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Mrs. Caliban

By (author) Rachel Ingalls
Format: Hardback
Publisher: Faber & Faber, London, United Kingdom
Published: 31st Jan 1982
Dimensions: w 130mm h 190mm
ISBN-10: 0571118267
ISBN-13: 9780571118267
Barcode No: 9780571118267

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Kirkus US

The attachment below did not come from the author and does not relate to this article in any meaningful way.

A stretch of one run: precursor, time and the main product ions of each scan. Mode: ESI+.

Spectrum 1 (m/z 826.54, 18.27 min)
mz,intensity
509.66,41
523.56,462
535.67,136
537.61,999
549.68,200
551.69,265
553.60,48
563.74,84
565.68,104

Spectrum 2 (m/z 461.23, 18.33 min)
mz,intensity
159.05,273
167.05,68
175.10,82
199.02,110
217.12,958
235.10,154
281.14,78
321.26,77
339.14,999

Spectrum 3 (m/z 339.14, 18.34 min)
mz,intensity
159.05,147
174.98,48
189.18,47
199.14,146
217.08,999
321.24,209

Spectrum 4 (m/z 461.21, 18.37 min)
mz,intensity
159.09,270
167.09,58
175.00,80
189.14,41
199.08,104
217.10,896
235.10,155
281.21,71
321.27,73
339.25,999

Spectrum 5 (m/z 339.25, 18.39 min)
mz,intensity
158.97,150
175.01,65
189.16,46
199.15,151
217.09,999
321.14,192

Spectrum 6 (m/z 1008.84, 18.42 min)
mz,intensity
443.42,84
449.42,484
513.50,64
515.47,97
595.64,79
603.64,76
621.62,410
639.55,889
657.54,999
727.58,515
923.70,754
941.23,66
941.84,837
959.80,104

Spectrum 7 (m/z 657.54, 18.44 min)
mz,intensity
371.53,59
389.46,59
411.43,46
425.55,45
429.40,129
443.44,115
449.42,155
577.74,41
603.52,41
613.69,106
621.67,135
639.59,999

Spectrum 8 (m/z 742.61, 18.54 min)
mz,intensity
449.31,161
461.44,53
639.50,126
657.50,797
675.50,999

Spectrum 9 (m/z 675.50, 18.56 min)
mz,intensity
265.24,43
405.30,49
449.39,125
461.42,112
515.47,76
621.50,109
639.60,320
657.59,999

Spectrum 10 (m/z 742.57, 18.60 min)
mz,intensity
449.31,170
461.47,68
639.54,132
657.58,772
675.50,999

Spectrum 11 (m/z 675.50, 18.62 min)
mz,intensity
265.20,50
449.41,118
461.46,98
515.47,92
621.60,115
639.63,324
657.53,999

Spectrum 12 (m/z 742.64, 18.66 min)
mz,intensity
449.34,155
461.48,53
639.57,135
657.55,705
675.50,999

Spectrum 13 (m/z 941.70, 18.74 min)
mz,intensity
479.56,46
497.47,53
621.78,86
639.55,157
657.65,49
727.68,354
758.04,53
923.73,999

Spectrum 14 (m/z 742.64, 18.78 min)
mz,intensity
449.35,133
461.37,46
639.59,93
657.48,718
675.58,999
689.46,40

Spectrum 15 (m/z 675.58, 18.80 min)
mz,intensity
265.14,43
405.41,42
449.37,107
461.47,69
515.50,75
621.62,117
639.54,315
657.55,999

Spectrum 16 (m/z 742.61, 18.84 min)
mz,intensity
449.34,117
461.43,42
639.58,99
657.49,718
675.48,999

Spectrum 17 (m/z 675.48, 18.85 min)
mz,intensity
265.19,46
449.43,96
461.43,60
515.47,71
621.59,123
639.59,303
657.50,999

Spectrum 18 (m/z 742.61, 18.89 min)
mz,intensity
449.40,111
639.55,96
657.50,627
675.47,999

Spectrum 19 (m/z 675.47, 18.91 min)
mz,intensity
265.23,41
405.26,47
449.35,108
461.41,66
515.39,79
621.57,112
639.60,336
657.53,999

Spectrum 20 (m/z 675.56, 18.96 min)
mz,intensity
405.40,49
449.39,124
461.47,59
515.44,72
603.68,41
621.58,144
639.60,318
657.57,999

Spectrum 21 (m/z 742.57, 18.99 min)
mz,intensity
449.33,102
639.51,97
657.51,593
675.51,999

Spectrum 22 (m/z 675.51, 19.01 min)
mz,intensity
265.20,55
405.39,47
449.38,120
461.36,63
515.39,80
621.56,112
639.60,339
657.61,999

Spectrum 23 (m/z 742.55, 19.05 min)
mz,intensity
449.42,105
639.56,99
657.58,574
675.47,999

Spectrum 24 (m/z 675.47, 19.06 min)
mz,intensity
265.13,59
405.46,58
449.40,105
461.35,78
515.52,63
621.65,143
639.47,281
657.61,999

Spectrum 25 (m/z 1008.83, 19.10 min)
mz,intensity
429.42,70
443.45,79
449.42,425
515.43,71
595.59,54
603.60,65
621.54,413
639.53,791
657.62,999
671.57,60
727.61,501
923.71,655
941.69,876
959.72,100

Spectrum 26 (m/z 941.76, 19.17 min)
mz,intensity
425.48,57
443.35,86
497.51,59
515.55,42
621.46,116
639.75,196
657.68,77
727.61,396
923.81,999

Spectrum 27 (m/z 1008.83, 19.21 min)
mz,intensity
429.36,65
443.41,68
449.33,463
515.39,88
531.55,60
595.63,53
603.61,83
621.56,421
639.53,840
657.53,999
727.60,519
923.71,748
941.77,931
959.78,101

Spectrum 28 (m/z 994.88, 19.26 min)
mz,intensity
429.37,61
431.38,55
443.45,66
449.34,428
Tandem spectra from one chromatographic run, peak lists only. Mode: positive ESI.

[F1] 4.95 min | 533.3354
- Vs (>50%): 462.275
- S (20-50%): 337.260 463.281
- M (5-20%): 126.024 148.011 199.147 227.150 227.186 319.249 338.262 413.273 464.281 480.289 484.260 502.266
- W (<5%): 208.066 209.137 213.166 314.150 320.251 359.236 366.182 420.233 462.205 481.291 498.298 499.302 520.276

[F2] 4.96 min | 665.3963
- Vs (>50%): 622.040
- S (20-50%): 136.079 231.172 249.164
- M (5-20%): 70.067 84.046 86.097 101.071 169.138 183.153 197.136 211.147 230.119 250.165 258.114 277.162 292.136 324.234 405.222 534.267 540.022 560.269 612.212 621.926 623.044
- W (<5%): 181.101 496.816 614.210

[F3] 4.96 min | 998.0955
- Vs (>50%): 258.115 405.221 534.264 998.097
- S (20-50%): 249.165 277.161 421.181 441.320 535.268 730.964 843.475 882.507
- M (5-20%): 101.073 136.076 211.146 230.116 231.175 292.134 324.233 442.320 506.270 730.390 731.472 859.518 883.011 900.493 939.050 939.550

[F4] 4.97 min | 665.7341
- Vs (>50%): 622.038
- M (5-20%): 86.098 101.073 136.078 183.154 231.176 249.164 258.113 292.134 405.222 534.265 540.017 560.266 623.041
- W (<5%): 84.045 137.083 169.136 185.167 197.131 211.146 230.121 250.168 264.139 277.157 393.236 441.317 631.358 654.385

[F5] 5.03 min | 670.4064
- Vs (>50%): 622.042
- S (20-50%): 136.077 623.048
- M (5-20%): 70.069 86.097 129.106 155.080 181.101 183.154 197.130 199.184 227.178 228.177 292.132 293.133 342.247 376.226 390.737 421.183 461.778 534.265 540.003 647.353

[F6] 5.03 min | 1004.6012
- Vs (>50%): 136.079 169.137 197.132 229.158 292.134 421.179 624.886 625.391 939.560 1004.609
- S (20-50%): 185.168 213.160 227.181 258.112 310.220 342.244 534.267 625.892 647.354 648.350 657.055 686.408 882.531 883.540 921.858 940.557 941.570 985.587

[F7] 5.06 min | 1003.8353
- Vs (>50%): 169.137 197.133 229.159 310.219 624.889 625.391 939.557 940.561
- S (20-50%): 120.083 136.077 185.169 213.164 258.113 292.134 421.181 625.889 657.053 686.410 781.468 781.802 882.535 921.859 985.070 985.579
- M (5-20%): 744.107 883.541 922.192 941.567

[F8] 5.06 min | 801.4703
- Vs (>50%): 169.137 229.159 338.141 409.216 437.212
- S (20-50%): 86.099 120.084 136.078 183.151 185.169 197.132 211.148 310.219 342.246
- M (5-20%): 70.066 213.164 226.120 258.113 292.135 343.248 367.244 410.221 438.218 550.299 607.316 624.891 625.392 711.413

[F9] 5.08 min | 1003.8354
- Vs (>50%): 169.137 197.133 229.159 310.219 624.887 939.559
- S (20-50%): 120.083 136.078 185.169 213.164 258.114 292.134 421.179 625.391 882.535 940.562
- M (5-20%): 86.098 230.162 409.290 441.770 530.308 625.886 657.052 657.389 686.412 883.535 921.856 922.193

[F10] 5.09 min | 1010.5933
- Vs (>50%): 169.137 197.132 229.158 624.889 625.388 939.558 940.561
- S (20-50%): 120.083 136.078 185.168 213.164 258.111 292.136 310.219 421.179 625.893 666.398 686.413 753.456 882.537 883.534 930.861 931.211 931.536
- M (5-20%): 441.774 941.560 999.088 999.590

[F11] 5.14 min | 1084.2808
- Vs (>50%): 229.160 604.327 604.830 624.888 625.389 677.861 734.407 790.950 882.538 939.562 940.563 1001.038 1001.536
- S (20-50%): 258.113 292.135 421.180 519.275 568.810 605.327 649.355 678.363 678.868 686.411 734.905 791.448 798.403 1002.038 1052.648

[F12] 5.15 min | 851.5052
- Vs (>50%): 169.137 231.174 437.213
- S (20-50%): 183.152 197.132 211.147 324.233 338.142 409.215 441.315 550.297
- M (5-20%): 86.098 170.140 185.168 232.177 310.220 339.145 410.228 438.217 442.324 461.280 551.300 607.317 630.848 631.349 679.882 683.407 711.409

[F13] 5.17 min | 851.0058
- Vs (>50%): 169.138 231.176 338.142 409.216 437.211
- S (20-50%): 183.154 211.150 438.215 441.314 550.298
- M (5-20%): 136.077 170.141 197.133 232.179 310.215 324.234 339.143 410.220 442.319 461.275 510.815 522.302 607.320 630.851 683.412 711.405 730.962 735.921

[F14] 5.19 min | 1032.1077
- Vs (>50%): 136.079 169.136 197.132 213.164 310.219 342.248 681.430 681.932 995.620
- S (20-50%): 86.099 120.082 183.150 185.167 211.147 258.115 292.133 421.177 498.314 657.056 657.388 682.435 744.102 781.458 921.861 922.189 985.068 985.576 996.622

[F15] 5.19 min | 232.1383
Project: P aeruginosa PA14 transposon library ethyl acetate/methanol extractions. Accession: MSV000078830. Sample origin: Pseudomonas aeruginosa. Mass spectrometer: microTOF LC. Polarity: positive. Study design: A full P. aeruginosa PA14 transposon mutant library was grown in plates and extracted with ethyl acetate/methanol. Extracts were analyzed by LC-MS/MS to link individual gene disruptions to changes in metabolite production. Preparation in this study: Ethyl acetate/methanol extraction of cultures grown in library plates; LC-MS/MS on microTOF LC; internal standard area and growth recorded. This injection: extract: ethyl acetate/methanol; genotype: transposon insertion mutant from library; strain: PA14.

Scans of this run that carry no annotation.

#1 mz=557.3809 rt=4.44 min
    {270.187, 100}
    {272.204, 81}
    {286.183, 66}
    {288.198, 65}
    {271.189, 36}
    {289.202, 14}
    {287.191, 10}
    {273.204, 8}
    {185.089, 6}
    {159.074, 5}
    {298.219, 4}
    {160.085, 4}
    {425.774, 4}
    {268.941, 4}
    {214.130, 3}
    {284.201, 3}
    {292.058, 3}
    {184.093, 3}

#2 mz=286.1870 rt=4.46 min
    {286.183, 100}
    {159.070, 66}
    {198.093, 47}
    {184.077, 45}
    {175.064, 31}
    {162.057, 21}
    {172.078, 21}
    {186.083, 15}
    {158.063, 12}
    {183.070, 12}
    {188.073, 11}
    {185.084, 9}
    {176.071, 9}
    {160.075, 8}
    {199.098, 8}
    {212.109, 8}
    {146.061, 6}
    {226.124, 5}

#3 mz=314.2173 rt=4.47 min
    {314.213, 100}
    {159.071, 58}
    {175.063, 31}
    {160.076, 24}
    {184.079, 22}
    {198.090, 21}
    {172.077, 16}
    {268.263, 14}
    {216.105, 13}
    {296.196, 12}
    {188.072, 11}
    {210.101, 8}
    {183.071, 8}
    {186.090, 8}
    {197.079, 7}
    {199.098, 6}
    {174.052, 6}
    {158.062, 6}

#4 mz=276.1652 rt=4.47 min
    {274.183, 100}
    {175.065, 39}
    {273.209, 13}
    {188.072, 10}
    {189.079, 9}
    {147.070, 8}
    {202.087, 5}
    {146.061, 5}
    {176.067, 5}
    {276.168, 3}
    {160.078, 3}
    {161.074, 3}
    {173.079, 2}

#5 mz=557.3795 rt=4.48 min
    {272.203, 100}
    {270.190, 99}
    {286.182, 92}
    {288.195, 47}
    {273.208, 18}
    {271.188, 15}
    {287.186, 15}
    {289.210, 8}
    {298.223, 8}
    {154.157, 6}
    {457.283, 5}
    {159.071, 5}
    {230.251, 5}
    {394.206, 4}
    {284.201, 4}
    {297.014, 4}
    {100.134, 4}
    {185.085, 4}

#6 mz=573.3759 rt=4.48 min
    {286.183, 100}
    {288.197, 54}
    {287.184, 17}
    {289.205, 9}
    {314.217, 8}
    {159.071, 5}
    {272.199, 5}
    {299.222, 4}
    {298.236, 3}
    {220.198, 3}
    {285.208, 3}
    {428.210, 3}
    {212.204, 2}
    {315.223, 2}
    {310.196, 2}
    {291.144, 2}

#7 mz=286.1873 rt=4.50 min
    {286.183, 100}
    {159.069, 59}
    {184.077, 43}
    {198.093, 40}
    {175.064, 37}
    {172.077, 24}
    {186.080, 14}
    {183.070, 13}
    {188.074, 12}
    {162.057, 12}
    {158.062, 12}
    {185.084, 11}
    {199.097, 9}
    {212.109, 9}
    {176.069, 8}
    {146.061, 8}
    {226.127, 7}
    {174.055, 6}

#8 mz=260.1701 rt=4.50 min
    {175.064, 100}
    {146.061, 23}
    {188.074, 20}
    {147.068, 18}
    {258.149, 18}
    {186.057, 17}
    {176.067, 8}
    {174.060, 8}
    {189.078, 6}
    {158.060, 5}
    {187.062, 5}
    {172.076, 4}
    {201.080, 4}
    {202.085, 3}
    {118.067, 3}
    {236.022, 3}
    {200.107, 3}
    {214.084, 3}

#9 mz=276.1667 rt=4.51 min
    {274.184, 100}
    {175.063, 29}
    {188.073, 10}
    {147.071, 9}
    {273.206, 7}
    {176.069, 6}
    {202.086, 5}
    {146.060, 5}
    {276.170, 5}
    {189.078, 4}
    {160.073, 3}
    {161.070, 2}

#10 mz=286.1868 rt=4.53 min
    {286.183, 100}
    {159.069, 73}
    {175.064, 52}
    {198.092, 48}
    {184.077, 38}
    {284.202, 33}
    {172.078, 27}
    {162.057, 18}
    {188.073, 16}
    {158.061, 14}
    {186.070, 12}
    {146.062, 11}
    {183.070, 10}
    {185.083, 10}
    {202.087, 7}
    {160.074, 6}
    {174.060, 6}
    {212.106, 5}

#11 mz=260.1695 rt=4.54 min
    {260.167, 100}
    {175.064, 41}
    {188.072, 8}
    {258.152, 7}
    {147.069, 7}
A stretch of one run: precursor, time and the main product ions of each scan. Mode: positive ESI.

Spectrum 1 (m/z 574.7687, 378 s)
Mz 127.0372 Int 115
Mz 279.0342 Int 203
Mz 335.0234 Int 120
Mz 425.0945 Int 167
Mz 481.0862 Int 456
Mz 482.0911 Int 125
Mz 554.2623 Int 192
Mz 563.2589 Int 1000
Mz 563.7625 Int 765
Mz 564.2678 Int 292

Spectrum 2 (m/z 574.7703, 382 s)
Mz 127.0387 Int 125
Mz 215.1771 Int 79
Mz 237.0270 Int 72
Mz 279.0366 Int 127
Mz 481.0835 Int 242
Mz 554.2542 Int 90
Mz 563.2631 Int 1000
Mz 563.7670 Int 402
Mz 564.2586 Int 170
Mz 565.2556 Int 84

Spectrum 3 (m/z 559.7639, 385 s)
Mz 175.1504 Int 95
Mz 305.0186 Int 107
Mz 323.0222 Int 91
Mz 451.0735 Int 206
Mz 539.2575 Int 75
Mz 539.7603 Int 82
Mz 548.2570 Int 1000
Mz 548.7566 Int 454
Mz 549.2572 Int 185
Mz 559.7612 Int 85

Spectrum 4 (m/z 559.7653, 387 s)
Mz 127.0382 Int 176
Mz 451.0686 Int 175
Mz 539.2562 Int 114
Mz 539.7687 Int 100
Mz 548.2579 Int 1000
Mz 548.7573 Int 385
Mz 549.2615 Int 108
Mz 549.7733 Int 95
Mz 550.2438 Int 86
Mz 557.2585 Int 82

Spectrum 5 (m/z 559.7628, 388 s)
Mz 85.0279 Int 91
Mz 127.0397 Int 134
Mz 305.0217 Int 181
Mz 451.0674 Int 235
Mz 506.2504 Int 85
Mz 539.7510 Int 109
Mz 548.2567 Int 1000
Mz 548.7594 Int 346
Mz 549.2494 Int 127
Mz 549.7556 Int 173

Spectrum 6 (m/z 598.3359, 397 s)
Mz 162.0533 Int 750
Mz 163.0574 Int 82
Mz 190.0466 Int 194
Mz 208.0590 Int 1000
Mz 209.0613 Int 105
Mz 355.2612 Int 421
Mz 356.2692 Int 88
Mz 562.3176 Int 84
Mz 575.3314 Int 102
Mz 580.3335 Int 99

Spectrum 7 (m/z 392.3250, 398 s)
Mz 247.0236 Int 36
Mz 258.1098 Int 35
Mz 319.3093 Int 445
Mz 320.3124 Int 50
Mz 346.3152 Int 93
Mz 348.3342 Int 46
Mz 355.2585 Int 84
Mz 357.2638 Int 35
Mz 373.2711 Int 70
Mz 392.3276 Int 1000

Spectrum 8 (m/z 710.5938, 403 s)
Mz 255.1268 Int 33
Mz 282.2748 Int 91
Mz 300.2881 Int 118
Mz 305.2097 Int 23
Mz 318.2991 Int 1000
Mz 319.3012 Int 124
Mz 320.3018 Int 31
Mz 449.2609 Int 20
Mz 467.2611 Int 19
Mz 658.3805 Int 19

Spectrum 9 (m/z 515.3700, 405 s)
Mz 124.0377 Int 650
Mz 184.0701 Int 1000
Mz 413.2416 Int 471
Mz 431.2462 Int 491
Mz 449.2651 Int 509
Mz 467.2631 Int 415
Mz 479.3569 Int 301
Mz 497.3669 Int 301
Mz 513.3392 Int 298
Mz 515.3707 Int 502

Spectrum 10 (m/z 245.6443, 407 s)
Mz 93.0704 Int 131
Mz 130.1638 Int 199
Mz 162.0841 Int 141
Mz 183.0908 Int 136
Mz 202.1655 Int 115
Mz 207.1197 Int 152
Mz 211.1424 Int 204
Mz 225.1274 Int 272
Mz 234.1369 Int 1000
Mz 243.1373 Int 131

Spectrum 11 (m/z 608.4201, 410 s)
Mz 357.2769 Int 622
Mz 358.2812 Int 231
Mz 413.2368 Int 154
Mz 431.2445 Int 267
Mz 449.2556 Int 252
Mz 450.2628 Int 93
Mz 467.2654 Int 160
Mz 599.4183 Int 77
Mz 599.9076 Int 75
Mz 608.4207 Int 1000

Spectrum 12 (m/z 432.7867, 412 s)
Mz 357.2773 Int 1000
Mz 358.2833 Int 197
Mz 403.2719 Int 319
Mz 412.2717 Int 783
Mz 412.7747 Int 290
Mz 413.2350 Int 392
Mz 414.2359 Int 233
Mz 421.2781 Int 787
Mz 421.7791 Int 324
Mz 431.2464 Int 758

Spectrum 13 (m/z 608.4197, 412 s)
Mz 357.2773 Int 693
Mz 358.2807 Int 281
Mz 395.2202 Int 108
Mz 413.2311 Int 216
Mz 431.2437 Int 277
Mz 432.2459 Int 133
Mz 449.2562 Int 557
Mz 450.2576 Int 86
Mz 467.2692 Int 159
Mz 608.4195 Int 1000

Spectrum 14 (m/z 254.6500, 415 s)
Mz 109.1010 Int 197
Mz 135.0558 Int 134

As in her previous novellas and short stories (Theft, 1970; Mediterranean Cruise, 1973), Ingalls is better at small touches than overall thrust here - in a somewhat preachy, somewhat confused parable/novella about the doomed love affair between a childless suburban housewife and a sea-monster named Larry. Dorothy, who has lost a child (an appendectomy gone wrong) and a baby (miscarriage), now seems to be losing her husband: Fred is "working late" with suspicious frequency these days. Also disturbing: Dorothy hears things on the radio that no one else hears - including personal messages. And then, during a small dinner-party one night, "a gigantic six-foot-seven-inch froglike creature shouldered its way into the house," confronting Dorothy in her kitchen. It's "Aquarius the Monsterman," the captured sea/land animal who escaped from a research institute after killing his keepers! But within ten pages Dorothy and the monster (a high verbal, vulnerable fellow) are making love; she hides him in the spare bedroom, teaches him to drive, to appreciate modern dance; he tells her of his tortures, of his E.T.-ish misery. ("I'll always be here where I'm not able to belong, and . . . I'll never be able to get back home, never. . . .") And Dorothy is re-born . . . until "Larry" kills again - an upset which leads to another one: Fred's adultery is exposed (it involves Dorothy's boozy best friend), Dorothy is caught between loyalties, and she loses both men in her life in a violent, contrived finale. An intriguing outline? Very much so. But Ingalls never finds the consistent tone needed to bring off the whimsy/tragedy blend: the charming yet utterly unbelievable Dorothy/Larry romance mixes poorly with the plot's other, more melodramatic-or-mundane twistings. And, despite a moment or two of inspired, sly comedy, this two-toned fable of failed relationships (an Ingalls trademark) never quite achieves the fanciful grip of fantasy - or the direct emotional impact of more realistic domestic fiction. (Kirkus Reviews)